01. Deus Culpa
02. Con Clavi Con Dio
05. Stand By Him
06. Satan Prayer
07. Death Knell
08. Prime Mover
[Rise Above | 10/18/10]
Ghost are kind of peculiar. Hailing from the (arguable) Metal Mecca that is Sweden, Ghost offer a throwback to the early days of metal and hard rock along the lines of Black Sabbath with a classic rock sense of melodic catchiness. Not only that, the band is overtly trying to spread Satan’s gospel. Think Cheap Trick + Black Sabbath + Satan. To add to this peculiarity, the members of Ghost wish to remain anonymous. I’m not entirely sure if they’re serious or if this approach is done in a tongue-in-cheek manner, but Ghost deliver a much well received debut album in Opus Eponymous.
Described elsewhere as Scooby Doom, (I don’t remember the source of this apt description, sorry!) Ghost’s blending of classic rock melodies (a-la Boston or the aforementioned Cheap Trick) with proto/early metal psychedelic doom atmosphere and occult lyrics approach dangerously on the air of novelty. Looking over the album’s lyrical content, this is probably the epitome of heavy metal lyricism; “Ritual,” the most memorable song on the album, will have you singing along about human sacrifice. The lyrics of “Death Knell,” another highlight, includes the chorus, “Six, six, six. Receive the beast of evil!” sung in a soothing and melodic tone. It’s quite bonkers if you think about this dichotomy of Satanic and evil combined with poppy melodies.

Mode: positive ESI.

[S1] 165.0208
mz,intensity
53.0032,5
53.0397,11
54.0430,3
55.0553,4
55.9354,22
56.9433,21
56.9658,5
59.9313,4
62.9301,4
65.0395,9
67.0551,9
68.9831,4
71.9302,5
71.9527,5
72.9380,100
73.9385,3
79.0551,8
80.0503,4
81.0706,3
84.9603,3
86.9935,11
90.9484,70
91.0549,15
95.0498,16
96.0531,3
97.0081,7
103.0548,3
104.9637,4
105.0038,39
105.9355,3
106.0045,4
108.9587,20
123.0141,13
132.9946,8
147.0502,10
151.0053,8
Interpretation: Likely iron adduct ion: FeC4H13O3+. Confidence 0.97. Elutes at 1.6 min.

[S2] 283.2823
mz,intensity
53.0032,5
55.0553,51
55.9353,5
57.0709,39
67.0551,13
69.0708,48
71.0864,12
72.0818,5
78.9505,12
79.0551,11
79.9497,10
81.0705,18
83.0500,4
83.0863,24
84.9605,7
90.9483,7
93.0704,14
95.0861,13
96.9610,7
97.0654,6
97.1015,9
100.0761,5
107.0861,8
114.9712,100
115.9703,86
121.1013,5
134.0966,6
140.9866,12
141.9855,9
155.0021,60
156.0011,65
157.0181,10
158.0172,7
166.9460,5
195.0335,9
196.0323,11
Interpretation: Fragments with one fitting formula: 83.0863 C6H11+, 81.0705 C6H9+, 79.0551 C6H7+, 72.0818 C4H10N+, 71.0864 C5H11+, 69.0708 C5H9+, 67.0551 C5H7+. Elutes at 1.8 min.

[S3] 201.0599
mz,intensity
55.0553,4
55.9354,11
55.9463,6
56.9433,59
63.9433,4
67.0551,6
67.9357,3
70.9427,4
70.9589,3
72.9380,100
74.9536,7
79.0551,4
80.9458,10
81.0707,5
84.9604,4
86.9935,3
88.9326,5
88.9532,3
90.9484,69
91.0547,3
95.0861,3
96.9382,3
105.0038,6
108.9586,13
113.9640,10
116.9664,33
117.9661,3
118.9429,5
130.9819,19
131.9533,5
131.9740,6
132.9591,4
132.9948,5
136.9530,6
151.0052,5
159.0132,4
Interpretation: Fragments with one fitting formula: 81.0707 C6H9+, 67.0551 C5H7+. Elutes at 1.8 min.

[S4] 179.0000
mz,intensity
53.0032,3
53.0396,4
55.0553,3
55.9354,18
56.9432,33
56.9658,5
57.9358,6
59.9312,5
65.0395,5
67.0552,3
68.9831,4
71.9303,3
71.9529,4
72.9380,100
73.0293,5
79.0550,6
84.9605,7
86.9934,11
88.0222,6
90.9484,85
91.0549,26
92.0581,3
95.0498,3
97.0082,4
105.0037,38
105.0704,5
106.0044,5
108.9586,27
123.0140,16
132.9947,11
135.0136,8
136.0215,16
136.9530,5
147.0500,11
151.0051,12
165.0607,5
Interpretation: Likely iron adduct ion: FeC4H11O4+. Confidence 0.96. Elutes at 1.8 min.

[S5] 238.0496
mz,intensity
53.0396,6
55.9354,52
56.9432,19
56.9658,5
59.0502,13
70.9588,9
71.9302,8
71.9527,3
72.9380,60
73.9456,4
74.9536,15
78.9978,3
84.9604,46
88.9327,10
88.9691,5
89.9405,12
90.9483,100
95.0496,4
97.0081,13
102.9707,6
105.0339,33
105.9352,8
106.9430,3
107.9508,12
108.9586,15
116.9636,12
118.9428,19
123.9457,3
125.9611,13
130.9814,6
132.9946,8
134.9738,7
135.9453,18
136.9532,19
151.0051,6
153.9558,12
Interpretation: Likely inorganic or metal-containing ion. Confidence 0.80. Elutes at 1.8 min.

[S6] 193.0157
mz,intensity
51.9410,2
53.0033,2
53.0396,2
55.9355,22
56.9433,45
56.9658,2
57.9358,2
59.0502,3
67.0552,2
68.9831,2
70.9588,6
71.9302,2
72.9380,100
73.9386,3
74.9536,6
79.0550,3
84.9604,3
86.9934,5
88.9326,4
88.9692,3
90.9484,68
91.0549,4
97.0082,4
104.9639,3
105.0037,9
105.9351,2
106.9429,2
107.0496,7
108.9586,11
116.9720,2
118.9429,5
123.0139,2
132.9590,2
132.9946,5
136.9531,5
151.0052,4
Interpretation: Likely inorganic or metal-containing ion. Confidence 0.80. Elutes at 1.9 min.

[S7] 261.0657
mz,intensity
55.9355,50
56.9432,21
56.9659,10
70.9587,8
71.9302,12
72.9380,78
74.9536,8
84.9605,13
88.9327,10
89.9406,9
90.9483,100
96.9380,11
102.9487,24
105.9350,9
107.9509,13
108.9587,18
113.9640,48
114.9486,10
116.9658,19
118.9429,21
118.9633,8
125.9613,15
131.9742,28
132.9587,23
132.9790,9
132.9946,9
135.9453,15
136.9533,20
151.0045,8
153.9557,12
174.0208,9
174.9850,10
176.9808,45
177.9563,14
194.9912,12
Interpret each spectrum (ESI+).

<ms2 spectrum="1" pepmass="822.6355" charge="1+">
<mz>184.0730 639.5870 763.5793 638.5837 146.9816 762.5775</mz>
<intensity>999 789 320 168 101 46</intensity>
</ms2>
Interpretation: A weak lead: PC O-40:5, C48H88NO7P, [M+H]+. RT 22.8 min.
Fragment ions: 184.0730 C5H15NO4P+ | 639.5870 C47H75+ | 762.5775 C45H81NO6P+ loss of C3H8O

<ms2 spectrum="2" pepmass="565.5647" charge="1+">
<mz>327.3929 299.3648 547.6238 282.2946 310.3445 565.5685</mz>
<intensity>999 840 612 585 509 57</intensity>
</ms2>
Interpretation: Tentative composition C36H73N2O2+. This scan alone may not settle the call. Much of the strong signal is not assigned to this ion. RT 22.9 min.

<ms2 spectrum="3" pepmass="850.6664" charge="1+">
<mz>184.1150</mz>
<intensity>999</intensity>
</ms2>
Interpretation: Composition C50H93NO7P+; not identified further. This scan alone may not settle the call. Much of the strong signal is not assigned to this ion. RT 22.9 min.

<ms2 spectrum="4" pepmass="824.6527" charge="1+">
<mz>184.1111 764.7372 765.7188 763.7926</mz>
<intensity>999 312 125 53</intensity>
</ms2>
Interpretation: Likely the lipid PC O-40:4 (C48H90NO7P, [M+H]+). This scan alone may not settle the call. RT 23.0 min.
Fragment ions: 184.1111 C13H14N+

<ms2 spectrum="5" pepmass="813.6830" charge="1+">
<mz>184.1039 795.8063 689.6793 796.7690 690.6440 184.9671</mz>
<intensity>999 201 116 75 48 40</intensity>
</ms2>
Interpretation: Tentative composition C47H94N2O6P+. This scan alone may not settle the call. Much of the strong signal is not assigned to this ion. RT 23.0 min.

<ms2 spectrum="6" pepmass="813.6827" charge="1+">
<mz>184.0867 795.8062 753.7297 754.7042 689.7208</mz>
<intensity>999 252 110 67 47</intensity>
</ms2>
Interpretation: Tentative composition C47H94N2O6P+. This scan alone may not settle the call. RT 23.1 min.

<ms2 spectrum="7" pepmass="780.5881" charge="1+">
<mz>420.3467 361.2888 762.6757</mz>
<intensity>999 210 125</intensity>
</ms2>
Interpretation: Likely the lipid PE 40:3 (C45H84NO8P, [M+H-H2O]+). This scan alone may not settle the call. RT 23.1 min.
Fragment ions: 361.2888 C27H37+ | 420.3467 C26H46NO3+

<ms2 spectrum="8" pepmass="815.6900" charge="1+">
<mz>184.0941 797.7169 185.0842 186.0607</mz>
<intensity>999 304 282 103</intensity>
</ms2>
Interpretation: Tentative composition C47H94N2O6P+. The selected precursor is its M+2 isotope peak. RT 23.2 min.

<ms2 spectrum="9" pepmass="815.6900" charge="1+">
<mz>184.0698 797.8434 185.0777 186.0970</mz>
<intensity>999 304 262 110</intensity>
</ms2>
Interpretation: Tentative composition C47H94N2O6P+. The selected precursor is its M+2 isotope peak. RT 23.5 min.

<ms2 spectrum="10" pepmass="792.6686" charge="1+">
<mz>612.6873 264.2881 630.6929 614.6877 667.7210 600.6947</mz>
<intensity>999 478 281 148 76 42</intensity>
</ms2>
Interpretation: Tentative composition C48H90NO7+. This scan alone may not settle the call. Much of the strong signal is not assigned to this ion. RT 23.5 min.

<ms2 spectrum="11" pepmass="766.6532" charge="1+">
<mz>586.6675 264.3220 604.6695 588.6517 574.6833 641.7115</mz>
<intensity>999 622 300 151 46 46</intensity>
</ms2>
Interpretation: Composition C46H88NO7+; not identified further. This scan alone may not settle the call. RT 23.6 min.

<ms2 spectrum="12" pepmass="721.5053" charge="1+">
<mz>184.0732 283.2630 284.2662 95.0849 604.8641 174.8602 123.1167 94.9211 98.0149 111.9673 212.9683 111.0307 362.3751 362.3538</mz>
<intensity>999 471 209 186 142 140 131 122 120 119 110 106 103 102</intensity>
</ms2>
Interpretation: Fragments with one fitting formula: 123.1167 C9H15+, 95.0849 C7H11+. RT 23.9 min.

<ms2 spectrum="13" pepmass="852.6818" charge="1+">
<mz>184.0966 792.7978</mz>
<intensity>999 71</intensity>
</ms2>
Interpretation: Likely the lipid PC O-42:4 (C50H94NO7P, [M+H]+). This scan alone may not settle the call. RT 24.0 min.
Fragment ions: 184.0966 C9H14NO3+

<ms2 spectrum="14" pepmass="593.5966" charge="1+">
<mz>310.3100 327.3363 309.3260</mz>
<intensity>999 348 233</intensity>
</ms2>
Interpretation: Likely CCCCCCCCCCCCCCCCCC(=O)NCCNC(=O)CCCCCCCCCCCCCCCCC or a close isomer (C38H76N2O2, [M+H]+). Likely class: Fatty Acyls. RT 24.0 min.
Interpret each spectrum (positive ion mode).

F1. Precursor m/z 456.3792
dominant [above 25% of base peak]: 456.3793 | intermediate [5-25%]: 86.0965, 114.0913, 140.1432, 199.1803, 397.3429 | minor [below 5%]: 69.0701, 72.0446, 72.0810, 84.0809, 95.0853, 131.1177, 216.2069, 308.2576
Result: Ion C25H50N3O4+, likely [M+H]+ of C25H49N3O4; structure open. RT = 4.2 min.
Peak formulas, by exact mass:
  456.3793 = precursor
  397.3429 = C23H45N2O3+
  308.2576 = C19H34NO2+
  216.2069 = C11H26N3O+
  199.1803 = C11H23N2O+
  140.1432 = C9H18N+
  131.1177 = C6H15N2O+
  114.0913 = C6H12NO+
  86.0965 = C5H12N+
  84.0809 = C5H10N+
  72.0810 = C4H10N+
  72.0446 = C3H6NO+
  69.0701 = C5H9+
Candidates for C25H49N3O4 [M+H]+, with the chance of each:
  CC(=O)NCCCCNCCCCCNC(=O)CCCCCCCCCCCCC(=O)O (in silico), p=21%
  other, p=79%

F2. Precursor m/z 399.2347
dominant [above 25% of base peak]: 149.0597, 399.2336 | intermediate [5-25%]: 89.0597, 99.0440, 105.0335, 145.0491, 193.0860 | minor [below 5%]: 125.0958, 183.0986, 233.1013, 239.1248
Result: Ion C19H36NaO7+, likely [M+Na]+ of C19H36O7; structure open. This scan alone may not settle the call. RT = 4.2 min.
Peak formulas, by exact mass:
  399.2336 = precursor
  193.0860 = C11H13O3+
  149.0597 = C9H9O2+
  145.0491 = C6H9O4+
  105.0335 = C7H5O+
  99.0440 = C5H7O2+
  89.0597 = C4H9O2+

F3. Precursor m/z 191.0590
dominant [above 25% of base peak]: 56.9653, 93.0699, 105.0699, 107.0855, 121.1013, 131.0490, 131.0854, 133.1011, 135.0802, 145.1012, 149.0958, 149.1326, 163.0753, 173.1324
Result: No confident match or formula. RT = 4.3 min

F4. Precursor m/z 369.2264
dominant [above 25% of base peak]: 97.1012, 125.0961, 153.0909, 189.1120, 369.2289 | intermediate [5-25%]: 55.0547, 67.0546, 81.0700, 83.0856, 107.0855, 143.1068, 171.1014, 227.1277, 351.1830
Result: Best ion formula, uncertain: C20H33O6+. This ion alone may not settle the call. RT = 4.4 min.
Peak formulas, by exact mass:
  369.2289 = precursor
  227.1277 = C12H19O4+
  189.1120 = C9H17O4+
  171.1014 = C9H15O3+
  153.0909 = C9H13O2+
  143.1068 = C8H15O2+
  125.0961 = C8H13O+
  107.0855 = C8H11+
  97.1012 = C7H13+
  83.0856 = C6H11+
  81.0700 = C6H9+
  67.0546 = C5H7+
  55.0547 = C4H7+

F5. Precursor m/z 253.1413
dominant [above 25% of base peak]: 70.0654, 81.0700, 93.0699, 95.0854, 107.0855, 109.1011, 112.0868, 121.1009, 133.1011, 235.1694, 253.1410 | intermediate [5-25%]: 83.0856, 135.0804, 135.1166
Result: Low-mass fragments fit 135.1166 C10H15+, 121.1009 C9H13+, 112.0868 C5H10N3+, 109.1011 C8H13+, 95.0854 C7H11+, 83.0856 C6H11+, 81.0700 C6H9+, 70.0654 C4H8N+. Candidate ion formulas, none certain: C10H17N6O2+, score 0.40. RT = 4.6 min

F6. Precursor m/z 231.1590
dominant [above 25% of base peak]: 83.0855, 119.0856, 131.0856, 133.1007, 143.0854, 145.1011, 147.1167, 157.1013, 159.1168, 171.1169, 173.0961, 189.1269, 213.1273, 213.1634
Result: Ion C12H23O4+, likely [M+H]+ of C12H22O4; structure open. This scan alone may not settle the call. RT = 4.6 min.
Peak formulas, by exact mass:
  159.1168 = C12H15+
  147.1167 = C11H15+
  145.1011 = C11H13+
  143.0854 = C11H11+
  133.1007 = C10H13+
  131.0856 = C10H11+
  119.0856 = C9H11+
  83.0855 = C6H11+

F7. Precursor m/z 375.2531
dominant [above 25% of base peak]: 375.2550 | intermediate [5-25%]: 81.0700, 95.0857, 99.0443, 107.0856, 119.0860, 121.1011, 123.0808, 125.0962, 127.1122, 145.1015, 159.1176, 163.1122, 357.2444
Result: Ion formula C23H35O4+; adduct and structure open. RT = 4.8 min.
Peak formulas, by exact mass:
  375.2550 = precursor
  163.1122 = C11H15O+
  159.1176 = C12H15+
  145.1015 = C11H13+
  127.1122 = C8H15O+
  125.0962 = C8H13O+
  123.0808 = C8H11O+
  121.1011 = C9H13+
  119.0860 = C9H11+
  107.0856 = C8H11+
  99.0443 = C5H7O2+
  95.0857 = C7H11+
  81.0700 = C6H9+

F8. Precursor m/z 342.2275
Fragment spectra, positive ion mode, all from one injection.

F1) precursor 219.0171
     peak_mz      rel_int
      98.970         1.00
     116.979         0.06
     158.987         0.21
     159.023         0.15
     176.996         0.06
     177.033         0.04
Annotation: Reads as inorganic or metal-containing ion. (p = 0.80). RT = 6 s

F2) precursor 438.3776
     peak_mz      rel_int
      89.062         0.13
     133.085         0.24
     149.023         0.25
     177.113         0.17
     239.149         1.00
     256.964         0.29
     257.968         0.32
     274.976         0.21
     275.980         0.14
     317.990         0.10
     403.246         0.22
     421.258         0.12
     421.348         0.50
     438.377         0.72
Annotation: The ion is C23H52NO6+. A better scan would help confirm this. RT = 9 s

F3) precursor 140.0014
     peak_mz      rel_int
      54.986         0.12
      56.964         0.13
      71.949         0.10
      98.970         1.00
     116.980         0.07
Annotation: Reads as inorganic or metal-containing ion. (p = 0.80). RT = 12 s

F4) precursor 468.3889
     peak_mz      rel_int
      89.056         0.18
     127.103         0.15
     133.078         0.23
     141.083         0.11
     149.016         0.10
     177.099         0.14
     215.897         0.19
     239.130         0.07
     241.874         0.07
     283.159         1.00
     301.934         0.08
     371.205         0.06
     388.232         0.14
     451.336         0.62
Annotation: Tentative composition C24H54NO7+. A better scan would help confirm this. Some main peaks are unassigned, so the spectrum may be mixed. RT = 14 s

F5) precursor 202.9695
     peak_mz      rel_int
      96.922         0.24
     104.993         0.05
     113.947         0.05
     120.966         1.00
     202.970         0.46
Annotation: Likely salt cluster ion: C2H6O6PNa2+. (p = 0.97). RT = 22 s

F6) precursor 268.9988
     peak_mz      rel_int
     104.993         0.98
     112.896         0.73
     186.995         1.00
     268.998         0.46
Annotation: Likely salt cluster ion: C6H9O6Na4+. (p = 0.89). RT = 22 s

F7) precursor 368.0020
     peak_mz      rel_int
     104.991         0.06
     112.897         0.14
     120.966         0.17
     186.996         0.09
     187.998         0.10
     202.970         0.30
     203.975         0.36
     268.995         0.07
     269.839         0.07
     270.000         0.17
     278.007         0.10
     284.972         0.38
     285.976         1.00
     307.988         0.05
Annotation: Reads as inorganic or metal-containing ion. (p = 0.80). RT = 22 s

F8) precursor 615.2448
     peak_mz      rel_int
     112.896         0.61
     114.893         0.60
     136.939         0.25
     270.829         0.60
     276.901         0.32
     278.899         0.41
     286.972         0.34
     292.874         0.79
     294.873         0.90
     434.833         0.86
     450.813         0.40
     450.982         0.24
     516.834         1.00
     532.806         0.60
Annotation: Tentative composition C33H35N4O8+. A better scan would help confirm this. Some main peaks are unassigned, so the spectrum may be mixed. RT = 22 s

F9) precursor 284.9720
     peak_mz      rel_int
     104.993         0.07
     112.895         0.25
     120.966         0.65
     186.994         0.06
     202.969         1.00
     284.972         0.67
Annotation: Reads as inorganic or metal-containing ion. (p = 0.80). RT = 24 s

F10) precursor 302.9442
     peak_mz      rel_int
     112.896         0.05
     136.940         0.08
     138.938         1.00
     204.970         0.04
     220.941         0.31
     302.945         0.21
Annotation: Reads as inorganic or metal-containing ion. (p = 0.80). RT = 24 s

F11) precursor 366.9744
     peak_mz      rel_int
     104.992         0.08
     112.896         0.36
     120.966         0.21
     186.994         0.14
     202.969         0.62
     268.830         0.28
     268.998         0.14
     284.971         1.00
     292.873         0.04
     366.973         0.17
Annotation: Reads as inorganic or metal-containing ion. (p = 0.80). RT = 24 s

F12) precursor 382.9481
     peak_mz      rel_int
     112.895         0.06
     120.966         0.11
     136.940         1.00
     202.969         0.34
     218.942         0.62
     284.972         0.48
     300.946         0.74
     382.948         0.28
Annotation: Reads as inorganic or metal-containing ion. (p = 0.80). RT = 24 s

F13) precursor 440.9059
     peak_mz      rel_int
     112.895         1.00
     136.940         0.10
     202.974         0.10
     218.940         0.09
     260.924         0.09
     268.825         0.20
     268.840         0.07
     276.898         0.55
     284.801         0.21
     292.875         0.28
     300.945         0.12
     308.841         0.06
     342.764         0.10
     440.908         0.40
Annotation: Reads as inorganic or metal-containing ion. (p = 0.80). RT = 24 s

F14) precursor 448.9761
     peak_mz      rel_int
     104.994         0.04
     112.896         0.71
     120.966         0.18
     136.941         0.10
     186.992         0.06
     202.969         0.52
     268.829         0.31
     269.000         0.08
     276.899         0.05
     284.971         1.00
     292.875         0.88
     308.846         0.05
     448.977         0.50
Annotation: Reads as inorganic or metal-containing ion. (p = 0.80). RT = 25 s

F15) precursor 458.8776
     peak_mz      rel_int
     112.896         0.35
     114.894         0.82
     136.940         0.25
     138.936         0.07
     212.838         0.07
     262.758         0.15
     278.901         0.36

But it’s just too goddamn fun to write off as a mere novelty act. This album encapsulates the essence of classic/proto-metal in a way I’ve personally never heard before. Despite Ghost’s overt cheesiness, they manage to write some authentically fun and catchy tunes that fans of heavy music everywhere should enjoy in some capacity. It’s really quite a brilliant approach at bringing back that classic sound for a new generation of listeners. Hell, my mother enjoyed the Ghost songs I played for her.
The album’s shining moment lies in the instrumental outro “Genesis,” which showcases the instrumental talents of the cloaked and anonymous band members with guitar riffs and swirling synth lines arranged with a progressive feel that ultimately leads to an acoustic outro. I couldn’t imagine a better ending. On the flipside, the intro track “Deus Culpa” is a basic organ intro that feels unnecessary to the flow of the album.
The album is quite short, almost approaching 35 minutes in length. This is both to the benefit of the album itself and to the chagrin of many listeners. The album feels short, but I can’t help but feel that Ghost would have too hard of a time to stretch time out anymore without having to resort to filler, and some songs are close to giving off that feeling as it is. Opus Eponymous is quite a good start, but I have a feeling that despite the album’s title, their best work is yet to come—assuming they ever put a second release out. Hopefully they do, as this retro sound definitely has its place and offers a damn good time. That said, Hail Satan!
Ghost – Opus Eponymous gets…